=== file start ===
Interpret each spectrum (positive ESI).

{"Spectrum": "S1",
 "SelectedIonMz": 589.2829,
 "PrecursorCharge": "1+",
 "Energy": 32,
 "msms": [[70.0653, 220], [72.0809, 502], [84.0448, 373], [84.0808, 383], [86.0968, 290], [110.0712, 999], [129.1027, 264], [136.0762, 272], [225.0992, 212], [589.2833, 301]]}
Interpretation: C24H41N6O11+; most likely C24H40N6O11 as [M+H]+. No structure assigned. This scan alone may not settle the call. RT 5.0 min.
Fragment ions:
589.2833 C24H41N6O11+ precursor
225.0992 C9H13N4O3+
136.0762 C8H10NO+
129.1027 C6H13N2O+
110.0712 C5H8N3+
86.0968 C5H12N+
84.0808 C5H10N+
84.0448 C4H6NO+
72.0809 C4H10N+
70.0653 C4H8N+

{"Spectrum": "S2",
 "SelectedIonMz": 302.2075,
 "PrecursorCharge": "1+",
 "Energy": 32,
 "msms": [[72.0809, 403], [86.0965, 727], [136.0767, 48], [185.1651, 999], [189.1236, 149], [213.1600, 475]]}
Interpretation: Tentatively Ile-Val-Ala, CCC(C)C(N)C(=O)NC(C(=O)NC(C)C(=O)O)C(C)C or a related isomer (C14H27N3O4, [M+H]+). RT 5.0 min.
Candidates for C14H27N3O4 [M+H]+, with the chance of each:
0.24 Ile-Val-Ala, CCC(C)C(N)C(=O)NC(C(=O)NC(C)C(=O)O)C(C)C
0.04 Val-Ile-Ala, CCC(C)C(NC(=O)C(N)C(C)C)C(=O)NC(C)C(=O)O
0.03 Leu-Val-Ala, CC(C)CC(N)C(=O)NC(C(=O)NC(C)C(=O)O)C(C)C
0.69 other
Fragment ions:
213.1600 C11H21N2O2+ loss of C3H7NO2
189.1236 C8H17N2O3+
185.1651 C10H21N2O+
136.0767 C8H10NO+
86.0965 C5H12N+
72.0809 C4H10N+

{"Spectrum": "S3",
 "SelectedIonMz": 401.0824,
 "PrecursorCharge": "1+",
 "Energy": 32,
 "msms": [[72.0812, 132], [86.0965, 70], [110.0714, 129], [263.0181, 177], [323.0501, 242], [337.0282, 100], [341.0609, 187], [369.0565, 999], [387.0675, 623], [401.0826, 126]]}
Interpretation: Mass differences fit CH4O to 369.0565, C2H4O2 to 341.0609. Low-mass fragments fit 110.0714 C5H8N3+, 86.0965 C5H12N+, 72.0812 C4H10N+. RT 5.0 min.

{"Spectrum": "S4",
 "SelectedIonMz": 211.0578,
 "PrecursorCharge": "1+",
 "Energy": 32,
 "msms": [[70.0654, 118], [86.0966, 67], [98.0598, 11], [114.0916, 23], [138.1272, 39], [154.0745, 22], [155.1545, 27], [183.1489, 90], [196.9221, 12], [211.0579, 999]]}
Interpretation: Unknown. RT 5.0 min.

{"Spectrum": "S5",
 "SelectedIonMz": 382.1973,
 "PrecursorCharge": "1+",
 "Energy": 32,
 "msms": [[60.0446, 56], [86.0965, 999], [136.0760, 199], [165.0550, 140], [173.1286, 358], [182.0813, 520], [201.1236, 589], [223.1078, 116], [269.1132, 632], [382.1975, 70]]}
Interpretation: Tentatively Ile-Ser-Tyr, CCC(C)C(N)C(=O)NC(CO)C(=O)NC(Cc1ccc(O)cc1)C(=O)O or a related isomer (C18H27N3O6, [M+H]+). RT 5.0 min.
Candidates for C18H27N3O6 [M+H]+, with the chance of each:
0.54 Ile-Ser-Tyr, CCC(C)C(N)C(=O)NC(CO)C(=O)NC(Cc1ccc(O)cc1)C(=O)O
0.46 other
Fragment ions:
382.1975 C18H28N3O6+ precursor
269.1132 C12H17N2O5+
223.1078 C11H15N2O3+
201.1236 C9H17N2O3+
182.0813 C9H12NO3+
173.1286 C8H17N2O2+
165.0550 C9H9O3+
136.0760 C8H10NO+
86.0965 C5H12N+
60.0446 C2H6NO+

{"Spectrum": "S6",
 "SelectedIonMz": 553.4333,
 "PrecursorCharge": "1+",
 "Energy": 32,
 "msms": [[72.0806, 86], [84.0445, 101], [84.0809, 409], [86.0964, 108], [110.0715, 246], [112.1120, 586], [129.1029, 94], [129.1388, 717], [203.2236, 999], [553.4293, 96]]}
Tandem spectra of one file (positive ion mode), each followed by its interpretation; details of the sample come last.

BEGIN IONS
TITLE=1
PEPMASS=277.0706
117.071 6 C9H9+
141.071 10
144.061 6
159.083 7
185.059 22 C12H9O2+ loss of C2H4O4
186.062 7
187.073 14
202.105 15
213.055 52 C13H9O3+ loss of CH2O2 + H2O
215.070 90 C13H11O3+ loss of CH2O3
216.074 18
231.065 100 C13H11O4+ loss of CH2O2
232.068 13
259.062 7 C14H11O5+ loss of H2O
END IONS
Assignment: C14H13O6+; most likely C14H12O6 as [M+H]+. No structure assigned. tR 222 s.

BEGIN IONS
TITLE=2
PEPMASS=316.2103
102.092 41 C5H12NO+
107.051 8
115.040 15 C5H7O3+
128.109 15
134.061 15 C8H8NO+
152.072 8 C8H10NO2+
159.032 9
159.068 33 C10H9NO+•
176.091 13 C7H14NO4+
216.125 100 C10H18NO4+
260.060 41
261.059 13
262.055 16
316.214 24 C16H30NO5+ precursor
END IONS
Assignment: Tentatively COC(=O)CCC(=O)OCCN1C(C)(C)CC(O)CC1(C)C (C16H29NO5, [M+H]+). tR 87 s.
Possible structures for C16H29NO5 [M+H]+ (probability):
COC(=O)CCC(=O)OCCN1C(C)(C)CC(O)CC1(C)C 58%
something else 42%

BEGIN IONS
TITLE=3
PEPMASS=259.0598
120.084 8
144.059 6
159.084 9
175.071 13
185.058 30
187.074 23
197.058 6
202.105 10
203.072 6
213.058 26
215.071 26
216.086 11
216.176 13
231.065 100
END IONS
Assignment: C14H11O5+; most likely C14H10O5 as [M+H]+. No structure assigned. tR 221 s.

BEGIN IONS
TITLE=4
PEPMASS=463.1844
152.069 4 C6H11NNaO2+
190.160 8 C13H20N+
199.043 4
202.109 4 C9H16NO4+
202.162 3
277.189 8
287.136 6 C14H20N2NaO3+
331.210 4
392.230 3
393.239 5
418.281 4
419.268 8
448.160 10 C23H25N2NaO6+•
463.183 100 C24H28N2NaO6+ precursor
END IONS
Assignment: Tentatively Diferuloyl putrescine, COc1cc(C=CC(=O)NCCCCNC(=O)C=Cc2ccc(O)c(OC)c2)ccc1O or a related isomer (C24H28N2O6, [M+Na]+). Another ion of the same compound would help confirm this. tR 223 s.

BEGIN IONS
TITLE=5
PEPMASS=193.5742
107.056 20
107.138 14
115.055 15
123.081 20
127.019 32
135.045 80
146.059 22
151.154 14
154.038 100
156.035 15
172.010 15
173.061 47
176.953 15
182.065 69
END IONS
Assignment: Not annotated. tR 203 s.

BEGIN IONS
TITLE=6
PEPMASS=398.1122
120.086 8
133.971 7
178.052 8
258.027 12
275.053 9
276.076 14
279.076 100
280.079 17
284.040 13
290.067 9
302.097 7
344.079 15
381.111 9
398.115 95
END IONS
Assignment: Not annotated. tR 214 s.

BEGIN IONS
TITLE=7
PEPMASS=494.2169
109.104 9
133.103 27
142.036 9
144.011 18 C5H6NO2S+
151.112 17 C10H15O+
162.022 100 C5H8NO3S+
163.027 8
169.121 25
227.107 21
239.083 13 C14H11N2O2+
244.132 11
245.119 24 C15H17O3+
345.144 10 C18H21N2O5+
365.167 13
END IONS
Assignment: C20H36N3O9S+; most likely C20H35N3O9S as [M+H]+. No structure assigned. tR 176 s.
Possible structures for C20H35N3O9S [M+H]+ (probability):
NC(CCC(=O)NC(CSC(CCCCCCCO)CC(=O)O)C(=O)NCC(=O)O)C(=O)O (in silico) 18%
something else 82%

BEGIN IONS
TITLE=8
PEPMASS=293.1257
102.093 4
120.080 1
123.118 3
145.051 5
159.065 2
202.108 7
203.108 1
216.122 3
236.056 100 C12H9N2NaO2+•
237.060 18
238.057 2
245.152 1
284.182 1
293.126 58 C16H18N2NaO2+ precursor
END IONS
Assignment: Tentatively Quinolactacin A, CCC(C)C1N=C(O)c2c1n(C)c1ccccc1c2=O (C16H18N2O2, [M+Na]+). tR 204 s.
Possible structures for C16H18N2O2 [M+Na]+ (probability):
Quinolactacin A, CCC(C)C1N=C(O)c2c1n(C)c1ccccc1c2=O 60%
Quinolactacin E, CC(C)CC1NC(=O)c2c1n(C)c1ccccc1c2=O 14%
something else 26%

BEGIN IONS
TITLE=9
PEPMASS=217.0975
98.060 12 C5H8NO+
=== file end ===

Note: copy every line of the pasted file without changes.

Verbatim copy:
Interpret each spectrum (positive ESI).

{"Spectrum": "S1",
 "SelectedIonMz": 589.2829,
 "PrecursorCharge": "1+",
 "Energy": 32,
 "msms": [[70.0653, 220], [72.0809, 502], [84.0448, 373], [84.0808, 383], [86.0968, 290], [110.0712, 999], [129.1027, 264], [136.0762, 272], [225.0992, 212], [589.2833, 301]]}
Interpretation: C24H41N6O11+; most likely C24H40N6O11 as [M+H]+. No structure assigned. This scan alone may not settle the call. RT 5.0 min.
Fragment ions:
589.2833 C24H41N6O11+ precursor
225.0992 C9H13N4O3+
136.0762 C8H10NO+
129.1027 C6H13N2O+
110.0712 C5H8N3+
86.0968 C5H12N+
84.0808 C5H10N+
84.0448 C4H6NO+
72.0809 C4H10N+
70.0653 C4H8N+

{"Spectrum": "S2",
 "SelectedIonMz": 302.2075,
 "PrecursorCharge": "1+",
 "Energy": 32,
 "msms": [[72.0809, 403], [86.0965, 727], [136.0767, 48], [185.1651, 999], [189.1236, 149], [213.1600, 475]]}
Interpretation: Tentatively Ile-Val-Ala, CCC(C)C(N)C(=O)NC(C(=O)NC(C)C(=O)O)C(C)C or a related isomer (C14H27N3O4, [M+H]+). RT 5.0 min.
Candidates for C14H27N3O4 [M+H]+, with the chance of each:
0.24 Ile-Val-Ala, CCC(C)C(N)C(=O)NC(C(=O)NC(C)C(=O)O)C(C)C
0.04 Val-Ile-Ala, CCC(C)C(NC(=O)C(N)C(C)C)C(=O)NC(C)C(=O)O
0.03 Leu-Val-Ala, CC(C)CC(N)C(=O)NC(C(=O)NC(C)C(=O)O)C(C)C
0.69 other
Fragment ions:
213.1600 C11H21N2O2+ loss of C3H7NO2
189.1236 C8H17N2O3+
185.1651 C10H21N2O+
136.0767 C8H10NO+
86.0965 C5H12N+
72.0809 C4H10N+

{"Spectrum": "S3",
 "SelectedIonMz": 401.0824,
 "PrecursorCharge": "1+",
 "Energy": 32,
 "msms": [[72.0812, 132], [86.0965, 70], [110.0714, 129], [263.0181, 177], [323.0501, 242], [337.0282, 100], [341.0609, 187], [369.0565, 999], [387.0675, 623], [401.0826, 126]]}
Interpretation: Mass differences fit CH4O to 369.0565, C2H4O2 to 341.0609. Low-mass fragments fit 110.0714 C5H8N3+, 86.0965 C5H12N+, 72.0812 C4H10N+. RT 5.0 min.

{"Spectrum": "S4",
 "SelectedIonMz": 211.0578,
 "PrecursorCharge": "1+",
 "Energy": 32,
 "msms": [[70.0654, 118], [86.0966, 67], [98.0598, 11], [114.0916, 23], [138.1272, 39], [154.0745, 22], [155.1545, 27], [183.1489, 90], [196.9221, 12], [211.0579, 999]]}
Interpretation: Unknown. RT 5.0 min.

{"Spectrum": "S5",
 "SelectedIonMz": 382.1973,
 "PrecursorCharge": "1+",
 "Energy": 32,
 "msms": [[60.0446, 56], [86.0965, 999], [136.0760, 199], [165.0550, 140], [173.1286, 358], [182.0813, 520], [201.1236, 589], [223.1078, 116], [269.1132, 632], [382.1975, 70]]}
Interpretation: Tentatively Ile-Ser-Tyr, CCC(C)C(N)C(=O)NC(CO)C(=O)NC(Cc1ccc(O)cc1)C(=O)O or a related isomer (C18H27N3O6, [M+H]+). RT 5.0 min.
Candidates for C18H27N3O6 [M+H]+, with the chance of each:
0.54 Ile-Ser-Tyr, CCC(C)C(N)C(=O)NC(CO)C(=O)NC(Cc1ccc(O)cc1)C(=O)O
0.46 other
Fragment ions:
382.1975 C18H28N3O6+ precursor
269.1132 C12H17N2O5+
223.1078 C11H15N2O3+
201.1236 C9H17N2O3+
182.0813 C9H12NO3+
173.1286 C8H17N2O2+
165.0550 C9H9O3+
136.0760 C8H10NO+
86.0965 C5H12N+
60.0446 C2H6NO+

{"Spectrum": "S6",
 "SelectedIonMz": 553.4333,
 "PrecursorCharge": "1+",
 "Energy": 32,
 "msms": [[72.0806, 86], [84.0445, 101], [84.0809, 409], [86.0964, 108], [110.0715, 246], [112.1120, 586], [129.1029, 94], [129.1388, 717], [203.2236, 999], [553.4293, 96]]}
Tandem spectra of one file (positive ion mode), each followed by its interpretation; details of the sample come last.

BEGIN IONS
TITLE=1
PEPMASS=277.0706
117.071 6 C9H9+
141.071 10
144.061 6
159.083 7
185.059 22 C12H9O2+ loss of C2H4O4
186.062 7
187.073 14
202.105 15
213.055 52 C13H9O3+ loss of CH2O2 + H2O
215.070 90 C13H11O3+ loss of CH2O3
216.074 18
231.065 100 C13H11O4+ loss of CH2O2
232.068 13
259.062 7 C14H11O5+ loss of H2O
END IONS
Assignment: C14H13O6+; most likely C14H12O6 as [M+H]+. No structure assigned. tR 222 s.

BEGIN IONS
TITLE=2
PEPMASS=316.2103
102.092 41 C5H12NO+
107.051 8
115.040 15 C5H7O3+
128.109 15
134.061 15 C8H8NO+
152.072 8 C8H10NO2+
159.032 9
159.068 33 C10H9NO+•
176.091 13 C7H14NO4+
216.125 100 C10H18NO4+
260.060 41
261.059 13
262.055 16
316.214 24 C16H30NO5+ precursor
END IONS
Assignment: Tentatively COC(=O)CCC(=O)OCCN1C(C)(C)CC(O)CC1(C)C (C16H29NO5, [M+H]+). tR 87 s.
Possible structures for C16H29NO5 [M+H]+ (probability):
COC(=O)CCC(=O)OCCN1C(C)(C)CC(O)CC1(C)C 58%
something else 42%

BEGIN IONS
TITLE=3
PEPMASS=259.0598
120.084 8
144.059 6
159.084 9
175.071 13
185.058 30
187.074 23
197.058 6
202.105 10
203.072 6
213.058 26
215.071 26
216.086 11
216.176 13
231.065 100
END IONS
Assignment: C14H11O5+; most likely C14H10O5 as [M+H]+. No structure assigned. tR 221 s.

BEGIN IONS
TITLE=4
PEPMASS=463.1844
152.069 4 C6H11NNaO2+
190.160 8 C13H20N+
199.043 4
202.109 4 C9H16NO4+
202.162 3
277.189 8
287.136 6 C14H20N2NaO3+
331.210 4
392.230 3
393.239 5
418.281 4
419.268 8
448.160 10 C23H25N2NaO6+•
463.183 100 C24H28N2NaO6+ precursor
END IONS
Assignment: Tentatively Diferuloyl putrescine, COc1cc(C=CC(=O)NCCCCNC(=O)C=Cc2ccc(O)c(OC)c2)ccc1O or a related isomer (C24H28N2O6, [M+Na]+). Another ion of the same compound would help confirm this. tR 223 s.

BEGIN IONS
TITLE=5
PEPMASS=193.5742
107.056 20
107.138 14
115.055 15
123.081 20
127.019 32
135.045 80
146.059 22
151.154 14
154.038 100
156.035 15
172.010 15
173.061 47
176.953 15
182.065 69
END IONS
Assignment: Not annotated. tR 203 s.

BEGIN IONS
TITLE=6
PEPMASS=398.1122
120.086 8
133.971 7
178.052 8
258.027 12
275.053 9
276.076 14
279.076 100
280.079 17
284.040 13
290.067 9
302.097 7
344.079 15
381.111 9
398.115 95
END IONS
Assignment: Not annotated. tR 214 s.

BEGIN IONS
TITLE=7
PEPMASS=494.2169
109.104 9
133.103 27
142.036 9
144.011 18 C5H6NO2S+
151.112 17 C10H15O+
162.022 100 C5H8NO3S+
163.027 8
169.121 25
227.107 21
239.083 13 C14H11N2O2+
244.132 11
245.119 24 C15H17O3+
345.144 10 C18H21N2O5+
365.167 13
END IONS
Assignment: C20H36N3O9S+; most likely C20H35N3O9S as [M+H]+. No structure assigned. tR 176 s.
Possible structures for C20H35N3O9S [M+H]+ (probability):
NC(CCC(=O)NC(CSC(CCCCCCCO)CC(=O)O)C(=O)NCC(=O)O)C(=O)O (in silico) 18%
something else 82%

BEGIN IONS
TITLE=8
PEPMASS=293.1257
102.093 4
120.080 1
123.118 3
145.051 5
159.065 2
202.108 7
203.108 1
216.122 3
236.056 100 C12H9N2NaO2+•
237.060 18
238.057 2
245.152 1
284.182 1
293.126 58 C16H18N2NaO2+ precursor
END IONS
Assignment: Tentatively Quinolactacin A, CCC(C)C1N=C(O)c2c1n(C)c1ccccc1c2=O (C16H18N2O2, [M+Na]+). tR 204 s.
Possible structures for C16H18N2O2 [M+Na]+ (probability):
Quinolactacin A, CCC(C)C1N=C(O)c2c1n(C)c1ccccc1c2=O 60%
Quinolactacin E, CC(C)CC1NC(=O)c2c1n(C)c1ccccc1c2=O 14%
something else 26%

BEGIN IONS
TITLE=9
PEPMASS=217.0975
98.060 12 C5H8NO+